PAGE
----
Top 10 Songs of 2014

These are songs I thought were cool this year.

10. “Give Up” – PAWS

The PAWS album Youth Culture Forever dwells on the insincerity of old relationships as people grow up and grow apart. “Give Up” tries to parse though the bullshit of facades of indifference in a two and a half minutes of pissed off punk brilliance propelled by Josh Swinney wicked drumming. Burn bright, young and reckless glory.

9. “Forgiven/Forgotten” – Angel Olsen

Much of Angel Olsen’s Burn Your Fire for No Witness employs a slow burning pace that allows her to meticulously melt listeners’ emotional innards. “Forgiven/Forgotten” provides an essential divination from that clip, speeding things up and allowing Olsen to get her fangs out and bite into your still beating heart. The ferocity in her delivery makes any proclaimed forgiveness seem like shaky footing, but there’s no choice but to dig your heals in and let her intensity wash over you.

8. “Hey Girl” – TacocaT

“Hey Girl” isn’t my favorite song off TacocaT’s awesome album NVM. In fact, there are probably four our five I like better (“This is Anarchy” and “F.U. #8” for sure. But throughout the year I kept finding myself sharing the anti-catcalling anthem the most. While there was (as always) lots of push back, I think 2014 was a significantly positive year as far as feminist awareness goes, and when discussions sprung up in person or online, I often found myself bring up the greatness of “Hey Girl.” Those I shared the song with greeted it with near universal approval. It seems reductive to label it a feminist “moment,” but however you choose to categorize this year’s strives to equality, TacocaT contributed in the most fun way possible. That counts for something.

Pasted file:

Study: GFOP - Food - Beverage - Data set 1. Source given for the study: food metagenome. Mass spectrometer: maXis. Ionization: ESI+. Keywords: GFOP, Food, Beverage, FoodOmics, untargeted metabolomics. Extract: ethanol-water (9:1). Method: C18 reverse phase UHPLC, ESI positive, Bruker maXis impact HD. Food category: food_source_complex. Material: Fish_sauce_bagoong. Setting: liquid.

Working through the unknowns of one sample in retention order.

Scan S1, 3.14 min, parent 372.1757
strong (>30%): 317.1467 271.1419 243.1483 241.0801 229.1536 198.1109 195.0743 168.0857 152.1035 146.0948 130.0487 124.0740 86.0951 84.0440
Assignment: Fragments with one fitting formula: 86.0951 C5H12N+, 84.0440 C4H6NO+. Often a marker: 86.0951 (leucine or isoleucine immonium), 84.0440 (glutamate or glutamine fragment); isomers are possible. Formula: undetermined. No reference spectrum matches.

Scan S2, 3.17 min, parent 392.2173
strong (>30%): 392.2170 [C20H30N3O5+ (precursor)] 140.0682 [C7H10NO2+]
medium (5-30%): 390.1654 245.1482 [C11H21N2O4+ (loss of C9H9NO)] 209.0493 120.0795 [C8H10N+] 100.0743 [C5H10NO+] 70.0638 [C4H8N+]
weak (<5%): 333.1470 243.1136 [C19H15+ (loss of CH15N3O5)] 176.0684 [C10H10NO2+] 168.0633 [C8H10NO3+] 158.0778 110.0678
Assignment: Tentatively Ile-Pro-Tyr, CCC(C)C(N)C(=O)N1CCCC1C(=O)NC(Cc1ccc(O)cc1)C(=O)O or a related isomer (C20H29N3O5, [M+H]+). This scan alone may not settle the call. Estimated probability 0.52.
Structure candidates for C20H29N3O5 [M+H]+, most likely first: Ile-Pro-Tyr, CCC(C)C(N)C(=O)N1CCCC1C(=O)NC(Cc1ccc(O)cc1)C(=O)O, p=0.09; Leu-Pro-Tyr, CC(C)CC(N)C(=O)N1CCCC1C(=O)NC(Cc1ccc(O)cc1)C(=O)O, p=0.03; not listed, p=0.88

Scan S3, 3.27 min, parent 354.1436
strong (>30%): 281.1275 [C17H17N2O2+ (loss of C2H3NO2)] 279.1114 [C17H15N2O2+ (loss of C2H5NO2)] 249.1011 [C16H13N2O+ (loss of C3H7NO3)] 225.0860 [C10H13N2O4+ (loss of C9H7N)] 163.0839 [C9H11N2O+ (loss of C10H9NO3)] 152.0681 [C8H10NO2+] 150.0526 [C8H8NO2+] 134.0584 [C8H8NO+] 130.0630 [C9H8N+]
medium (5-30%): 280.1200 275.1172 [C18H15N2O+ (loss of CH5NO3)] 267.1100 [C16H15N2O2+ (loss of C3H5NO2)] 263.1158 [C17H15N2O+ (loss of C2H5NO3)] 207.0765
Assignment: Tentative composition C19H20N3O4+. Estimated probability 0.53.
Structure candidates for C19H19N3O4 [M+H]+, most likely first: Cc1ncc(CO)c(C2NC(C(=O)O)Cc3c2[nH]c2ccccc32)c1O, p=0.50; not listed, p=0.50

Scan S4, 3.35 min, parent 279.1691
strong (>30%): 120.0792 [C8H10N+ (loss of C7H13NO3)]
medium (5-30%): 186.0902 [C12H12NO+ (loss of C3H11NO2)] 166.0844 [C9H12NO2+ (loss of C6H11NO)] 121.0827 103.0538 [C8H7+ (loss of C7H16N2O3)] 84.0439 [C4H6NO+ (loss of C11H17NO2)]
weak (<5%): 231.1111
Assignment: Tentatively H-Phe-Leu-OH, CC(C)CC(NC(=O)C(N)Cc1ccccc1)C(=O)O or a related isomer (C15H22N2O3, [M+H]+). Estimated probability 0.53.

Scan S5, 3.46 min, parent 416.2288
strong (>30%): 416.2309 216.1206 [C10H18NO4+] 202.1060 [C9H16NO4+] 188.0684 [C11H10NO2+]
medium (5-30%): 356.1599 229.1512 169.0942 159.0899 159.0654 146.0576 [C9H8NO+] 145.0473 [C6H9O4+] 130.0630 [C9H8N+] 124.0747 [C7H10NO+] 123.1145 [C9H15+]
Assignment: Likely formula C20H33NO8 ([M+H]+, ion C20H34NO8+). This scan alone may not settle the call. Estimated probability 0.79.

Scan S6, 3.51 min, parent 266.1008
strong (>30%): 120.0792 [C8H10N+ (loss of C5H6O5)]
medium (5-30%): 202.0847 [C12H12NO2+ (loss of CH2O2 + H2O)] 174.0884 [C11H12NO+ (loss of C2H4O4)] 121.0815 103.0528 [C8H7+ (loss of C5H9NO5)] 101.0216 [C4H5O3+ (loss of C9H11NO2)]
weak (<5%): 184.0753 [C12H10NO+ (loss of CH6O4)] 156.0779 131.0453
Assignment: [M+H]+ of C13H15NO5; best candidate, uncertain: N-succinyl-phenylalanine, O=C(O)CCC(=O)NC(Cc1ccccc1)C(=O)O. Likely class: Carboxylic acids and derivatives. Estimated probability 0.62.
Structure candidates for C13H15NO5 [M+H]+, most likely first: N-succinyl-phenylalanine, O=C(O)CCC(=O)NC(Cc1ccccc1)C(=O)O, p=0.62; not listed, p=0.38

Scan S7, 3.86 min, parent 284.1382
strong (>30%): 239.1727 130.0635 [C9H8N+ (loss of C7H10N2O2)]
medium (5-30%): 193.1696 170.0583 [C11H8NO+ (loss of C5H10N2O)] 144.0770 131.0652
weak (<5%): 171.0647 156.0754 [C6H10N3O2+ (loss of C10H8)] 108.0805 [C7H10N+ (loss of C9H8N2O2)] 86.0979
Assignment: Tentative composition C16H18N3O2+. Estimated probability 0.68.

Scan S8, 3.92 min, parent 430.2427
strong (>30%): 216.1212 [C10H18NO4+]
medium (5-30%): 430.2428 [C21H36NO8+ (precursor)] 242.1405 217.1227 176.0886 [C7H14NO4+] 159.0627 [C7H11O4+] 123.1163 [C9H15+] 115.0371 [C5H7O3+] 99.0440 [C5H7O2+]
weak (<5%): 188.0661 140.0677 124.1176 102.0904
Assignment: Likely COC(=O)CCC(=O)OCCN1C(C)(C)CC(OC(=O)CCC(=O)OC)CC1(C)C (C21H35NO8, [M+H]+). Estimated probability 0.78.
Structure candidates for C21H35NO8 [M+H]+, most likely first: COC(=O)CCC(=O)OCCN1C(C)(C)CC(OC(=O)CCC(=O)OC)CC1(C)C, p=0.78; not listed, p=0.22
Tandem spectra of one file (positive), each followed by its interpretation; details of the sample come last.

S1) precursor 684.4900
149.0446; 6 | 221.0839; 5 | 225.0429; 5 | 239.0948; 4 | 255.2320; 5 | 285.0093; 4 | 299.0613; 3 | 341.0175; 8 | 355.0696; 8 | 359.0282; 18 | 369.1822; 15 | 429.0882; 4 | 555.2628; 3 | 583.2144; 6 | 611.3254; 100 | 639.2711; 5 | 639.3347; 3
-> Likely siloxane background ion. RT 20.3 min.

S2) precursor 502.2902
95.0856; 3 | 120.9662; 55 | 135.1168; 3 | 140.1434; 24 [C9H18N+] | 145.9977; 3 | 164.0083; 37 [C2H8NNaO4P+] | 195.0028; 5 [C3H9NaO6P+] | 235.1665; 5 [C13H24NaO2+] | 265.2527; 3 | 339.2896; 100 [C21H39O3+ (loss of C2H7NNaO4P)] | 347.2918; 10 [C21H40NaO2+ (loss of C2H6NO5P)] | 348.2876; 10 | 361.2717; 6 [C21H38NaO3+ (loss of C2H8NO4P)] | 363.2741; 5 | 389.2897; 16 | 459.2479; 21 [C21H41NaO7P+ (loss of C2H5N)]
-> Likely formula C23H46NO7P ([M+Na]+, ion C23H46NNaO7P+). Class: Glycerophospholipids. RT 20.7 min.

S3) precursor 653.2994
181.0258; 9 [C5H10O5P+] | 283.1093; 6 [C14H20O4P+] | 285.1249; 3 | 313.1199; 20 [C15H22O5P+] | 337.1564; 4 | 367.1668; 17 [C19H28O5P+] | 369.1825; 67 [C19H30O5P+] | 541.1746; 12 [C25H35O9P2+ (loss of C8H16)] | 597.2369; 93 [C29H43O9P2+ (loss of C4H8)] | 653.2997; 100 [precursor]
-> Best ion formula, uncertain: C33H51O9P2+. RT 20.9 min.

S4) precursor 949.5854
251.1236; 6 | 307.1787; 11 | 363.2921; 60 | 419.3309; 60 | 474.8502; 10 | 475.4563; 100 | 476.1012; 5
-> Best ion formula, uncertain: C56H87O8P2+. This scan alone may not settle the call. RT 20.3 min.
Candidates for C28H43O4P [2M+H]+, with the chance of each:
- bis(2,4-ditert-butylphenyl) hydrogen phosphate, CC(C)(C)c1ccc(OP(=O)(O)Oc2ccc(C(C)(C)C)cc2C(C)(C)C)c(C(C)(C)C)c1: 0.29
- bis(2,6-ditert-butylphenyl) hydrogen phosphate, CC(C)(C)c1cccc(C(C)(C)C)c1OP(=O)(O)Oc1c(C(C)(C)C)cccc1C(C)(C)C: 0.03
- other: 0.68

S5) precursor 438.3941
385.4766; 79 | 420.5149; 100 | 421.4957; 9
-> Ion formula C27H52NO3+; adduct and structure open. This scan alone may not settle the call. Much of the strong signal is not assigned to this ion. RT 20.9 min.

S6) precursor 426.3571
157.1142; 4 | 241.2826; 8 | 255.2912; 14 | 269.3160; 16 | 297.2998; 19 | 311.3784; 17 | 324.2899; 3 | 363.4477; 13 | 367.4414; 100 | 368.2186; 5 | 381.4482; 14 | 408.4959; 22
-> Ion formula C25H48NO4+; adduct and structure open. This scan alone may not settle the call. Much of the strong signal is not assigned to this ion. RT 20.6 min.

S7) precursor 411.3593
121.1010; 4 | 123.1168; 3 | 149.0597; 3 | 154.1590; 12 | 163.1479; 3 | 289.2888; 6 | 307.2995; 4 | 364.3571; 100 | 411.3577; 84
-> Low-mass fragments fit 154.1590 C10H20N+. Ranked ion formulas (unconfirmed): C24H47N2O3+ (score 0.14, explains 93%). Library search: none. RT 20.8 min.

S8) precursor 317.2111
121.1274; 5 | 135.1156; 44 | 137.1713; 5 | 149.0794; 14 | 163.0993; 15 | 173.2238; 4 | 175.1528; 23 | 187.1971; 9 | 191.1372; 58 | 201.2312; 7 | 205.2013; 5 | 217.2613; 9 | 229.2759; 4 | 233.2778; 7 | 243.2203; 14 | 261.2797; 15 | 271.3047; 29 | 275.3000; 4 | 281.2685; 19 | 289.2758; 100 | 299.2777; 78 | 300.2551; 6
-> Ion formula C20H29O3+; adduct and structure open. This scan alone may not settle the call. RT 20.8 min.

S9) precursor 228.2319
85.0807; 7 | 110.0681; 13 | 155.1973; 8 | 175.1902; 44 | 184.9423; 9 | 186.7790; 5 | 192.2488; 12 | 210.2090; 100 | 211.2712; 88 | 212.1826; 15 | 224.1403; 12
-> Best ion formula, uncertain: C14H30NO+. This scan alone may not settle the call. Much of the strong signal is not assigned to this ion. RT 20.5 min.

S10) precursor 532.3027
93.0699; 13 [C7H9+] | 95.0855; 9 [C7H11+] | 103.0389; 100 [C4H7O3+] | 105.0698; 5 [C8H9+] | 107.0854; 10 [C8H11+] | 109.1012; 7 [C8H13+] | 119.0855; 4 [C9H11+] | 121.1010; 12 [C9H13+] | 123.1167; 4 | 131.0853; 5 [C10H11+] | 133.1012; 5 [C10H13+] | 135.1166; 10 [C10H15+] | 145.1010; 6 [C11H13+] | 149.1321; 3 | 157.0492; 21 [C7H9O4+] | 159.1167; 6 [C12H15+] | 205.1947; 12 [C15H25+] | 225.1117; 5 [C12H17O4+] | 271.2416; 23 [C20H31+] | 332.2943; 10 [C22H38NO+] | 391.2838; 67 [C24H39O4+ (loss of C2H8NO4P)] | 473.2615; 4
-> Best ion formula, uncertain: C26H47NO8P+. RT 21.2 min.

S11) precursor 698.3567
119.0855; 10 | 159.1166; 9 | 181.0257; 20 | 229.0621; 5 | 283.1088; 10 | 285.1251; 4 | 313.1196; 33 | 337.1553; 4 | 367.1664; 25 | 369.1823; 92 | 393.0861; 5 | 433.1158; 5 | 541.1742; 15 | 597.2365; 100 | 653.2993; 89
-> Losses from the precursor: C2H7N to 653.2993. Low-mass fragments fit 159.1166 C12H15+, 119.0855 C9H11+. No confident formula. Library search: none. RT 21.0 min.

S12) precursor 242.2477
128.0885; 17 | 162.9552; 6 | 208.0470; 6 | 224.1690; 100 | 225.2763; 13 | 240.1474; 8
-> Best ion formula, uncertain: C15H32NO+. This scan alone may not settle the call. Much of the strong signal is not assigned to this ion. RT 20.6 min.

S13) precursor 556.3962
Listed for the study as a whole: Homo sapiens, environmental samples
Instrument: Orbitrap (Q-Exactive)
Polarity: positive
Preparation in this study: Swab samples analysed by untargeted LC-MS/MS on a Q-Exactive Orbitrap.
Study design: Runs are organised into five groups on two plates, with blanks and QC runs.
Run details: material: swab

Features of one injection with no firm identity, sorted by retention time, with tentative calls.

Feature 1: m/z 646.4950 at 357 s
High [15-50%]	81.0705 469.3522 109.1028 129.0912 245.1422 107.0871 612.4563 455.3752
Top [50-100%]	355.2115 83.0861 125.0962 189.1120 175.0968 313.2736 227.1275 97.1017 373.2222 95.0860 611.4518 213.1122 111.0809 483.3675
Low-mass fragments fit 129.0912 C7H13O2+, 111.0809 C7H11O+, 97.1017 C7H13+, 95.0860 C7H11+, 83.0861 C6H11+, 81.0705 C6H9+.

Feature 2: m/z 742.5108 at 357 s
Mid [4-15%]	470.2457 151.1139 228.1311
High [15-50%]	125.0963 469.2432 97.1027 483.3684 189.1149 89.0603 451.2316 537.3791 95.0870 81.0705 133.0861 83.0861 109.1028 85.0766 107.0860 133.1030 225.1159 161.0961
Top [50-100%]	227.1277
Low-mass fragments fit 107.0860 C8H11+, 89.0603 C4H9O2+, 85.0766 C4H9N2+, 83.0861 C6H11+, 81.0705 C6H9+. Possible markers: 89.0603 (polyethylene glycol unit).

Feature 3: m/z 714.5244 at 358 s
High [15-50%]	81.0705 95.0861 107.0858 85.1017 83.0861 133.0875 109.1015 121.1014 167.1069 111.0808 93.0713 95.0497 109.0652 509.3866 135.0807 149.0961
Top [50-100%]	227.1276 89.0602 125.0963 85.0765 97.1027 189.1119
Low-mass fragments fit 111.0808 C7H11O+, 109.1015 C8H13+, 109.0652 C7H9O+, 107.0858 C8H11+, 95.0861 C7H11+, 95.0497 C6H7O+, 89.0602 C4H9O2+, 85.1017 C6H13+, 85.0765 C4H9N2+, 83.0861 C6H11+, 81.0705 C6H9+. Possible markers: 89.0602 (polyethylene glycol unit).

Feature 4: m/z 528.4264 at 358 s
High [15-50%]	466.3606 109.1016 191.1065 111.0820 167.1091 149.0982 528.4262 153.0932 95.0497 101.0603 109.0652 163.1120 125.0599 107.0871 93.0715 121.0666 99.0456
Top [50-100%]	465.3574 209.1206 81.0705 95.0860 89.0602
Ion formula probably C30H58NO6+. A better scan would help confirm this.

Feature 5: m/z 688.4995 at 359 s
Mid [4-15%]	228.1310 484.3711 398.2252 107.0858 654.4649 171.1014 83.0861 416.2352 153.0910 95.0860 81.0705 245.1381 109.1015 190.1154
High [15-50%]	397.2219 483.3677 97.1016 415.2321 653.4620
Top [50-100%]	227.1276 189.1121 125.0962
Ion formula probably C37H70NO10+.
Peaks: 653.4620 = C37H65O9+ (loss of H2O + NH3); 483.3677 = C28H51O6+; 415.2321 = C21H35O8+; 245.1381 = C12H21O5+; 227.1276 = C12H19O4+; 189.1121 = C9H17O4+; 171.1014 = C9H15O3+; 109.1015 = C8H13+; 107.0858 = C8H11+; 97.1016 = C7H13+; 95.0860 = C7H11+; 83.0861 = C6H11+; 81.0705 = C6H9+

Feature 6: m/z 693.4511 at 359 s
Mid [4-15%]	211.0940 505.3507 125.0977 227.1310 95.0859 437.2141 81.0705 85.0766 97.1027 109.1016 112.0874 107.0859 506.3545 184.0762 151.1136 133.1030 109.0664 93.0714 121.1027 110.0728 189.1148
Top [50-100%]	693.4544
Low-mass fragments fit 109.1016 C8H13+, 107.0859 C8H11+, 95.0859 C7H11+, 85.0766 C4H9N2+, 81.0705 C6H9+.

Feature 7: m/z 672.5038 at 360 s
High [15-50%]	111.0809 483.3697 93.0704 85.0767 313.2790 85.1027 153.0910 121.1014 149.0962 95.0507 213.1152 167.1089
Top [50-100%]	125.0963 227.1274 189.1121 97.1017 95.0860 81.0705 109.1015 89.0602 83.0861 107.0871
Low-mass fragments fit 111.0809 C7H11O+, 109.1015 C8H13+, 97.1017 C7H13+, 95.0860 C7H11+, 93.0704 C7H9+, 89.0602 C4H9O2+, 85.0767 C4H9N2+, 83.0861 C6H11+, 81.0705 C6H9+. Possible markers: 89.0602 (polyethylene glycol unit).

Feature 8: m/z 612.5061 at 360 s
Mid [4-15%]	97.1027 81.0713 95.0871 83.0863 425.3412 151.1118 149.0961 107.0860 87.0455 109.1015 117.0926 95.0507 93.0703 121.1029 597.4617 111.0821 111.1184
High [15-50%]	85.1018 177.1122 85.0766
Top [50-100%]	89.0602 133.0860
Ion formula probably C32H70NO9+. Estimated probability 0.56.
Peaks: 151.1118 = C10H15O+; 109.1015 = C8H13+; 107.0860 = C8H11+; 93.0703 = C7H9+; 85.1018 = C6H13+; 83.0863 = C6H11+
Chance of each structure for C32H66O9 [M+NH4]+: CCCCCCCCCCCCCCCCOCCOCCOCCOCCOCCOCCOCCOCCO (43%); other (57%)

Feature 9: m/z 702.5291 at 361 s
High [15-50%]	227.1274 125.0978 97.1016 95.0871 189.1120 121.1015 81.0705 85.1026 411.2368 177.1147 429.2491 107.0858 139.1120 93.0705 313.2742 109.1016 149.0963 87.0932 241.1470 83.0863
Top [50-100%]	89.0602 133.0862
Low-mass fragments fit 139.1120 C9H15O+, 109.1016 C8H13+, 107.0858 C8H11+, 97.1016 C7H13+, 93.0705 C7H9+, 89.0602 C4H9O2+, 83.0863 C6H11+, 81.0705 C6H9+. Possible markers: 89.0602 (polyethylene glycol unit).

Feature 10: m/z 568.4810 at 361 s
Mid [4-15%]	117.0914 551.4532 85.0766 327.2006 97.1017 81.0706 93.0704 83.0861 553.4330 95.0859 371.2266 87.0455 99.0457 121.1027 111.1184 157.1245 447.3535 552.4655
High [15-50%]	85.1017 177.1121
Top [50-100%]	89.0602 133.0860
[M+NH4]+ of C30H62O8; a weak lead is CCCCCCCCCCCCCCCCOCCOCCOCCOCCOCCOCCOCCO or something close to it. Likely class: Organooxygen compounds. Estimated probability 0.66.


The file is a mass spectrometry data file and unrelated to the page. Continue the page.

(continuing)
7. “Taking Chances (Demo)” – Sharon Van Etten

The album version of “Taking Chances” from Are We There is superb in its own right, but there’s a haunting vintage air to Sharon Van Etten’s demo version that’s even more enthralling. The 7″ b-side has a feel of lo-fi distance that makes it sound like a track from some long forgotten 1930s gem. Van Etten coos like a ghost of a bygone era, giving the song an ever so slightly different emotional punch. It may not be polished, but goddamn it’s beautiful.

(Note: There was no version of the song online, so I had to crudely shoot this video myself. Hopefully it does the track a modicum of justice and doesn’t get pulled.)

6. “Everybody Knows” – Iska Dhaaf

There’s something ominous about the lead guitar riff in “Everybody Knows.” It’s consistently swirling overhead like the memory chopper blades above a long forgotten battlefield (this was the imagery in my head prior to the music video being release, which made said video strangely more creepy). Iska Dhaaf builds progressively more tension with each verse, and the momentary relief of the inescapably catchy choruses only offer a brief reprieve before more chaos breaks loose. It’s an artfully balanced rock song that can’t simply be hid in the recesses of the mind.

5. “Fallen Giants” – Kithkin